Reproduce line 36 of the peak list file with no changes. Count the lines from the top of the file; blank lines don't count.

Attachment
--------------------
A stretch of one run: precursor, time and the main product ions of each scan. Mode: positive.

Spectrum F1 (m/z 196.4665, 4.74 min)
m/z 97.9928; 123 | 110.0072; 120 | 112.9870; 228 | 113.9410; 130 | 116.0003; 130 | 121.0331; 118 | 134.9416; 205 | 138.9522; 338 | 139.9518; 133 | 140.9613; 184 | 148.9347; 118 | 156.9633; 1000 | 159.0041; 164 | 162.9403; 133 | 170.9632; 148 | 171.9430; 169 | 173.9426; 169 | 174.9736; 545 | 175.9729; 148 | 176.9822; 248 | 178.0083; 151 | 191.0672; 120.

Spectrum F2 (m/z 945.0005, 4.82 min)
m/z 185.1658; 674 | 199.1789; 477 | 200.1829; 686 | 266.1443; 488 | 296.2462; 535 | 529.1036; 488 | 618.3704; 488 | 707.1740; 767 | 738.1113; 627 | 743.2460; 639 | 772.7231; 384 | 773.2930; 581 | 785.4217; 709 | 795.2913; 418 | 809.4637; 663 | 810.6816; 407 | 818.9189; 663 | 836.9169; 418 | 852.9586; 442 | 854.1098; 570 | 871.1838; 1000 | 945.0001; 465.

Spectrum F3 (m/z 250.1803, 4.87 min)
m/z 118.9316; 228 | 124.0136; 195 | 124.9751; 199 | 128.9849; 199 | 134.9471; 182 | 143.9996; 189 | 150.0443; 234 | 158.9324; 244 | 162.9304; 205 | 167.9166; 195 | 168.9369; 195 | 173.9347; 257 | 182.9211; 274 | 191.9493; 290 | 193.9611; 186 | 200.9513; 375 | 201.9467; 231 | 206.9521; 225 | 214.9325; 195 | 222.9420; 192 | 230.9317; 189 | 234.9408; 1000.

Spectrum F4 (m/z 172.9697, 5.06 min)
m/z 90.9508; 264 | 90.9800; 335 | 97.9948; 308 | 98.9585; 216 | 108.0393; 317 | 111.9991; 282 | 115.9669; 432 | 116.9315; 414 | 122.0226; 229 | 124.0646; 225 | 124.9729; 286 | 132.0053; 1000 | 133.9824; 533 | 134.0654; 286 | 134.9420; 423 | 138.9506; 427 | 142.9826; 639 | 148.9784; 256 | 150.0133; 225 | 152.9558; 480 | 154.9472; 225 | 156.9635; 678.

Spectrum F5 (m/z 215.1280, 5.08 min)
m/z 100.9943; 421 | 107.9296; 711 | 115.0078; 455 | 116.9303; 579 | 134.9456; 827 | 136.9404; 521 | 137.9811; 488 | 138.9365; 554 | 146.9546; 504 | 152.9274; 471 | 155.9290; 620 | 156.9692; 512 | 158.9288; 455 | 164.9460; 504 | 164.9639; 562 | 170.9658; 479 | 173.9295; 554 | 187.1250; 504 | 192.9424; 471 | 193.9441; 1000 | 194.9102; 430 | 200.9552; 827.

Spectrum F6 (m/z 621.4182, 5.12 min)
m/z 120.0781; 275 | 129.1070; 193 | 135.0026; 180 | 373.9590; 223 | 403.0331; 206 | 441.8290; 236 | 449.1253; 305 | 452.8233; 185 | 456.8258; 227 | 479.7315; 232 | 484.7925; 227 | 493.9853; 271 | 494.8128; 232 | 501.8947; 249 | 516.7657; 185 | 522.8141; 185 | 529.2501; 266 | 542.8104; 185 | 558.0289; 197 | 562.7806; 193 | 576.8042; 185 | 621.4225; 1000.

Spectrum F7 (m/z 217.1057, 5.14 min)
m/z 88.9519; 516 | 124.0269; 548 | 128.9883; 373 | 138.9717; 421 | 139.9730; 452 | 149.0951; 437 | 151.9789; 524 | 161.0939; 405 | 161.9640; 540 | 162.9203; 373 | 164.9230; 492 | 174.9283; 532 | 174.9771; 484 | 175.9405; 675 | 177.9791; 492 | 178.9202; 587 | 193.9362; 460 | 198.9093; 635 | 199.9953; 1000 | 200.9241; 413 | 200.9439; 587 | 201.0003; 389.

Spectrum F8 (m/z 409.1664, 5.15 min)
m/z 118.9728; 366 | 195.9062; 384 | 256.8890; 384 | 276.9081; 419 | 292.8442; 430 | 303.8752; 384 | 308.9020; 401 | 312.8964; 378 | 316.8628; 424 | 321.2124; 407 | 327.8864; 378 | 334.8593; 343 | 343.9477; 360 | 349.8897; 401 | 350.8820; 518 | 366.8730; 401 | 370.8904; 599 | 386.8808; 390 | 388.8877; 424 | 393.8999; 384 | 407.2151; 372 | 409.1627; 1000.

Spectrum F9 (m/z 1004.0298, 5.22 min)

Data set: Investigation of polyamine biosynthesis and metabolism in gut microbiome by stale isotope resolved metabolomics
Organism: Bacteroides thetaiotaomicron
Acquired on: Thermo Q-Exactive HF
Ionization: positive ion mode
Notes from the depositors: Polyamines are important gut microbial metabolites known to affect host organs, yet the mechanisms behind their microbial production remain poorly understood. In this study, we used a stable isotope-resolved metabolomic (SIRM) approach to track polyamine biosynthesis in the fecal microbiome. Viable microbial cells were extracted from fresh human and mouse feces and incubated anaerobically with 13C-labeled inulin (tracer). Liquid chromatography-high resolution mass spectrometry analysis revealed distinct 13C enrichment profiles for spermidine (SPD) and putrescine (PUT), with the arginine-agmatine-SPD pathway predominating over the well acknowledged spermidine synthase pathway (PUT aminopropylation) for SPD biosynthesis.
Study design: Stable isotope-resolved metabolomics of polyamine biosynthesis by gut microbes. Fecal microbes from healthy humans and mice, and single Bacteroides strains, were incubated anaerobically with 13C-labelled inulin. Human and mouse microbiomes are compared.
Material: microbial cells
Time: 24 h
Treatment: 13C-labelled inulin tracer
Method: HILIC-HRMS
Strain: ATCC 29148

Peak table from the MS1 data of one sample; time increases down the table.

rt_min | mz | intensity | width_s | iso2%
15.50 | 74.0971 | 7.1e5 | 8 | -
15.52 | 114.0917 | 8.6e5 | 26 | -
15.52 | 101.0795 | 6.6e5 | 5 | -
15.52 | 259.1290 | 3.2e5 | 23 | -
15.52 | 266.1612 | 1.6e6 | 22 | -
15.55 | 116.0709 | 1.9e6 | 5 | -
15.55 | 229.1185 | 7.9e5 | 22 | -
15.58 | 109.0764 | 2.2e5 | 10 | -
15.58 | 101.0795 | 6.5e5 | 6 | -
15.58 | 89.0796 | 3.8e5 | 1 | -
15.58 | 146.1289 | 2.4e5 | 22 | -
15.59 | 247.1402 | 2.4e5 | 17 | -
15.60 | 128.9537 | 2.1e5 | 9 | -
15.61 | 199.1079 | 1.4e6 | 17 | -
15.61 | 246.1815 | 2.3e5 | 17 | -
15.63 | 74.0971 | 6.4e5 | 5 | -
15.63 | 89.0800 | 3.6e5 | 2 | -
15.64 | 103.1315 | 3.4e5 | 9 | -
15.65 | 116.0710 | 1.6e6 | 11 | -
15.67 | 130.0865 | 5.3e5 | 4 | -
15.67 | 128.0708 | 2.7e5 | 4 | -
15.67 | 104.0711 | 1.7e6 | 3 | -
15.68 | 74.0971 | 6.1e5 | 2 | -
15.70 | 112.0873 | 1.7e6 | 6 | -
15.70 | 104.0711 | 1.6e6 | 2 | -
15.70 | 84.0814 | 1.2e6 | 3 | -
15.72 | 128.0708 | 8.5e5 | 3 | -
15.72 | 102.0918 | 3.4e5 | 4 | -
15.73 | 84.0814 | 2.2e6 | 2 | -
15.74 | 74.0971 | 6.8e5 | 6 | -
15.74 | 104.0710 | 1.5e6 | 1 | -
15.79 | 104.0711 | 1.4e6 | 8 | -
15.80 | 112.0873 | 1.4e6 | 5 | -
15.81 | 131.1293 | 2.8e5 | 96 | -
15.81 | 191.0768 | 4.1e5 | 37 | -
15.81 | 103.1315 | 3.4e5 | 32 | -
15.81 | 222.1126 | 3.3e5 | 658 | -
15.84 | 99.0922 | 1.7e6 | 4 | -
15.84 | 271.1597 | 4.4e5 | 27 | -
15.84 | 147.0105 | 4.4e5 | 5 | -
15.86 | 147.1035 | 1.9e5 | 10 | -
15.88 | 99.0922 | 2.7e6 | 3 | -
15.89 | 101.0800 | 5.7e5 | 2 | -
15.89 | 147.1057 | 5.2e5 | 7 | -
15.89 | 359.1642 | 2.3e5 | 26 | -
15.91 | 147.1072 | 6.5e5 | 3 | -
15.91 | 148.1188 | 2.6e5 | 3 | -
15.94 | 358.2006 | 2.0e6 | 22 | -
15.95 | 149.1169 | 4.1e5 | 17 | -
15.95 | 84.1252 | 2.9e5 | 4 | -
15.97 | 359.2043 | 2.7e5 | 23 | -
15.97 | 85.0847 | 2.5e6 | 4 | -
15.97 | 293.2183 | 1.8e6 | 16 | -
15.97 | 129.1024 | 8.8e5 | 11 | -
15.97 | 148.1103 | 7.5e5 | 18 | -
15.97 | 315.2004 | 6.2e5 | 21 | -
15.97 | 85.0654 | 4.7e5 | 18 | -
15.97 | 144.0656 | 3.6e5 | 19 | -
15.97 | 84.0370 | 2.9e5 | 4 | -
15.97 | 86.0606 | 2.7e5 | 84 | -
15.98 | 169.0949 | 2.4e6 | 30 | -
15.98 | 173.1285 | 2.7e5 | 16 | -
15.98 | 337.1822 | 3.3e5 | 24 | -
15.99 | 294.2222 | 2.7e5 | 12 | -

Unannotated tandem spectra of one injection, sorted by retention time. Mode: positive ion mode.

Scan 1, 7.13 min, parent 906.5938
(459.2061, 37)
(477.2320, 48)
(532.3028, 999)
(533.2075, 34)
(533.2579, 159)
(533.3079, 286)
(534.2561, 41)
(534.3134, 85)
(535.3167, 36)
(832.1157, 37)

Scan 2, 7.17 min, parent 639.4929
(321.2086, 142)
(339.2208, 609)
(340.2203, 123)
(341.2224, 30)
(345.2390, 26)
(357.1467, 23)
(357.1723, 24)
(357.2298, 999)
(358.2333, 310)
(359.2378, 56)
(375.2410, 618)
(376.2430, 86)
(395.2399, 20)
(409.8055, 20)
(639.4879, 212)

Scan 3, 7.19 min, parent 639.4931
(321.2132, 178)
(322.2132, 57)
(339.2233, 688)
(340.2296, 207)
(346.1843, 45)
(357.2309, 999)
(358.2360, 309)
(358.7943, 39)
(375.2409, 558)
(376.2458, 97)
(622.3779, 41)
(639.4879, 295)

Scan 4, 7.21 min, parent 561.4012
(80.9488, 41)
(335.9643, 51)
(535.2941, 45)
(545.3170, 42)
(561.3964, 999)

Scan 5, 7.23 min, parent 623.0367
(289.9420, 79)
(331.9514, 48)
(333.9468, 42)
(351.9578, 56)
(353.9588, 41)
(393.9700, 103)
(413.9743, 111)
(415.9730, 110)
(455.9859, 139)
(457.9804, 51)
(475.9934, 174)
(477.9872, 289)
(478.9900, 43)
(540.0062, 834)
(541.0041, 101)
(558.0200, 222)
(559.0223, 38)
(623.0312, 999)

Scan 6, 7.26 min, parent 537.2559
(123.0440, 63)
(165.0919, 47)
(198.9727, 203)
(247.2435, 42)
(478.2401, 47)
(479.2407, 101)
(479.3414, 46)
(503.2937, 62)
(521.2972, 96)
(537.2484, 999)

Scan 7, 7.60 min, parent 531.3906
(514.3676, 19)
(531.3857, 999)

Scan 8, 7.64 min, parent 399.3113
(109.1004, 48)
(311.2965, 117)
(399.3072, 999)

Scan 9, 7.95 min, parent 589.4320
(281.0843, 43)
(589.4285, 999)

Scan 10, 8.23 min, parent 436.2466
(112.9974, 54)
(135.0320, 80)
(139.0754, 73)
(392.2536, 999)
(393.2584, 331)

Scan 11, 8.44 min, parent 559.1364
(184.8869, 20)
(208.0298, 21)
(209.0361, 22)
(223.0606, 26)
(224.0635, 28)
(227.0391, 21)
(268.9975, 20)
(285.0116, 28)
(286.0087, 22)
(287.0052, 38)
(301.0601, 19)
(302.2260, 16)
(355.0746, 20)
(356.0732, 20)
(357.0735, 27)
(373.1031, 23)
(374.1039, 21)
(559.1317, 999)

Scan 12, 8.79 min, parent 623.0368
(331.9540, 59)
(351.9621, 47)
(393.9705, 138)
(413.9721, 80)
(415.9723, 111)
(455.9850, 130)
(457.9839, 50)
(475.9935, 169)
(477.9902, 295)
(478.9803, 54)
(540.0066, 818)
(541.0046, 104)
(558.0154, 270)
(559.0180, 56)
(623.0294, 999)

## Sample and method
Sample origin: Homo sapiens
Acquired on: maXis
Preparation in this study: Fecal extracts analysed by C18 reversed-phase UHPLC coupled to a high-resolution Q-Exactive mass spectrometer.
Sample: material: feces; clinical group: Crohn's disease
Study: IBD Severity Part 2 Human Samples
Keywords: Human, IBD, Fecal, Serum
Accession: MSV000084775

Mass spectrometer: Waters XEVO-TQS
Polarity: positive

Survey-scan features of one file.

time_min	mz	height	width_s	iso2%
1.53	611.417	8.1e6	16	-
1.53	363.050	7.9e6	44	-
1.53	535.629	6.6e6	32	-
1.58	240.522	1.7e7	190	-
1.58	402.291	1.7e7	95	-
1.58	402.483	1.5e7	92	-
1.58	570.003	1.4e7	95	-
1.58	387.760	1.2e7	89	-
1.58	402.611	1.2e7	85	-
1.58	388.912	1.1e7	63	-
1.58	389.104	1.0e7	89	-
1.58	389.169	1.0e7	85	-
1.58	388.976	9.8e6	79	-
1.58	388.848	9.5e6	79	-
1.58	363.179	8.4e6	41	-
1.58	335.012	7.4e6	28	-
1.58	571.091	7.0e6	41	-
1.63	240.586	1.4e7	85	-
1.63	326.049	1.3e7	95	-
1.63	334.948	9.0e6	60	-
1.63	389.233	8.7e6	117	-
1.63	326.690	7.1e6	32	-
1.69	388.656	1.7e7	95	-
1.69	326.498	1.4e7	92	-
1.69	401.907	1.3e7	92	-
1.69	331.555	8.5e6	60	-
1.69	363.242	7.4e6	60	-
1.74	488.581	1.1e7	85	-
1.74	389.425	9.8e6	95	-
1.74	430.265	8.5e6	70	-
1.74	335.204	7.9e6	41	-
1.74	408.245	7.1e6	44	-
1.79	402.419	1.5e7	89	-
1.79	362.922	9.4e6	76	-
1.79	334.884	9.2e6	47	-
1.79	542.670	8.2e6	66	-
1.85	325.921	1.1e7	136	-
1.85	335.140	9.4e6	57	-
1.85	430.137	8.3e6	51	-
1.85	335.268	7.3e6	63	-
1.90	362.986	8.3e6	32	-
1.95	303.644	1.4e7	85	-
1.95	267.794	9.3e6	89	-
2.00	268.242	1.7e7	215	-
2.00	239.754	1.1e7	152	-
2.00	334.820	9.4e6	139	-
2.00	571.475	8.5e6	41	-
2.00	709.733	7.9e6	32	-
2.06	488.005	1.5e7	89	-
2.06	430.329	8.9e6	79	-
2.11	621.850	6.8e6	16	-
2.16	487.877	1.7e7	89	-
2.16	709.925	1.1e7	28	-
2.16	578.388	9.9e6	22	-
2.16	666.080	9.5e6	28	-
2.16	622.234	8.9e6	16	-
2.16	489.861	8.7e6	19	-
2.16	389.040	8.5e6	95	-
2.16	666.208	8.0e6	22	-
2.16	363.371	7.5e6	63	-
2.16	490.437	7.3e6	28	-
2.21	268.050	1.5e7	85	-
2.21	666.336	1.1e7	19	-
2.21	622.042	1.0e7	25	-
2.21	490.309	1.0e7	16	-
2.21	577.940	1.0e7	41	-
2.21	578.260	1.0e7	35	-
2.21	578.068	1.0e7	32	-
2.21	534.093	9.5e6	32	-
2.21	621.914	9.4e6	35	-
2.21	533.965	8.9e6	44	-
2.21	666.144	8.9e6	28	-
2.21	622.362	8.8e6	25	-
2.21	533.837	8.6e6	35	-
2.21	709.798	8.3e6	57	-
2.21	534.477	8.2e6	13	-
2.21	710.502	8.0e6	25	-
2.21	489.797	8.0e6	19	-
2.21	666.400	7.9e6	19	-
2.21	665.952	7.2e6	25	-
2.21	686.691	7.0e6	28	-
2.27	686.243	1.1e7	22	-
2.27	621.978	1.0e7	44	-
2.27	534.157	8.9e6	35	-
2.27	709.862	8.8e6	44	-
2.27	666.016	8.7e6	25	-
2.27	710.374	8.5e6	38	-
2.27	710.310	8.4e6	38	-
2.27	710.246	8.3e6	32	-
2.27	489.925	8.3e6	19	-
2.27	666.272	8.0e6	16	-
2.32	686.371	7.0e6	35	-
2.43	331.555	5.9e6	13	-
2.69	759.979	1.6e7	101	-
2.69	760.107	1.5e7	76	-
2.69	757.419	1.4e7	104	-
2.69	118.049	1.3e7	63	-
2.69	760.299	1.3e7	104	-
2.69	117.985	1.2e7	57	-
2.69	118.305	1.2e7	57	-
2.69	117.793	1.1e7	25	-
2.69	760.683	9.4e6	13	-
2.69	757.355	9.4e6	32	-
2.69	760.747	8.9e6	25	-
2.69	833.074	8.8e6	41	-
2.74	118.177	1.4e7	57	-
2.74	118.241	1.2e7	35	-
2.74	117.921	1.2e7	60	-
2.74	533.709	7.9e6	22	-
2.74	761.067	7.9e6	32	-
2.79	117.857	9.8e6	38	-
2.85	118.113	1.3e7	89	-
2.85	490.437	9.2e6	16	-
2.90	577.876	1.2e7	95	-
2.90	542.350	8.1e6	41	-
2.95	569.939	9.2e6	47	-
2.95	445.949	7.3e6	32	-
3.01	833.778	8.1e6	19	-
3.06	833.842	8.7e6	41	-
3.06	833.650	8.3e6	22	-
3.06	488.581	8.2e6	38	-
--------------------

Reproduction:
15.52 | 266.1612 | 1.6e6 | 22 | -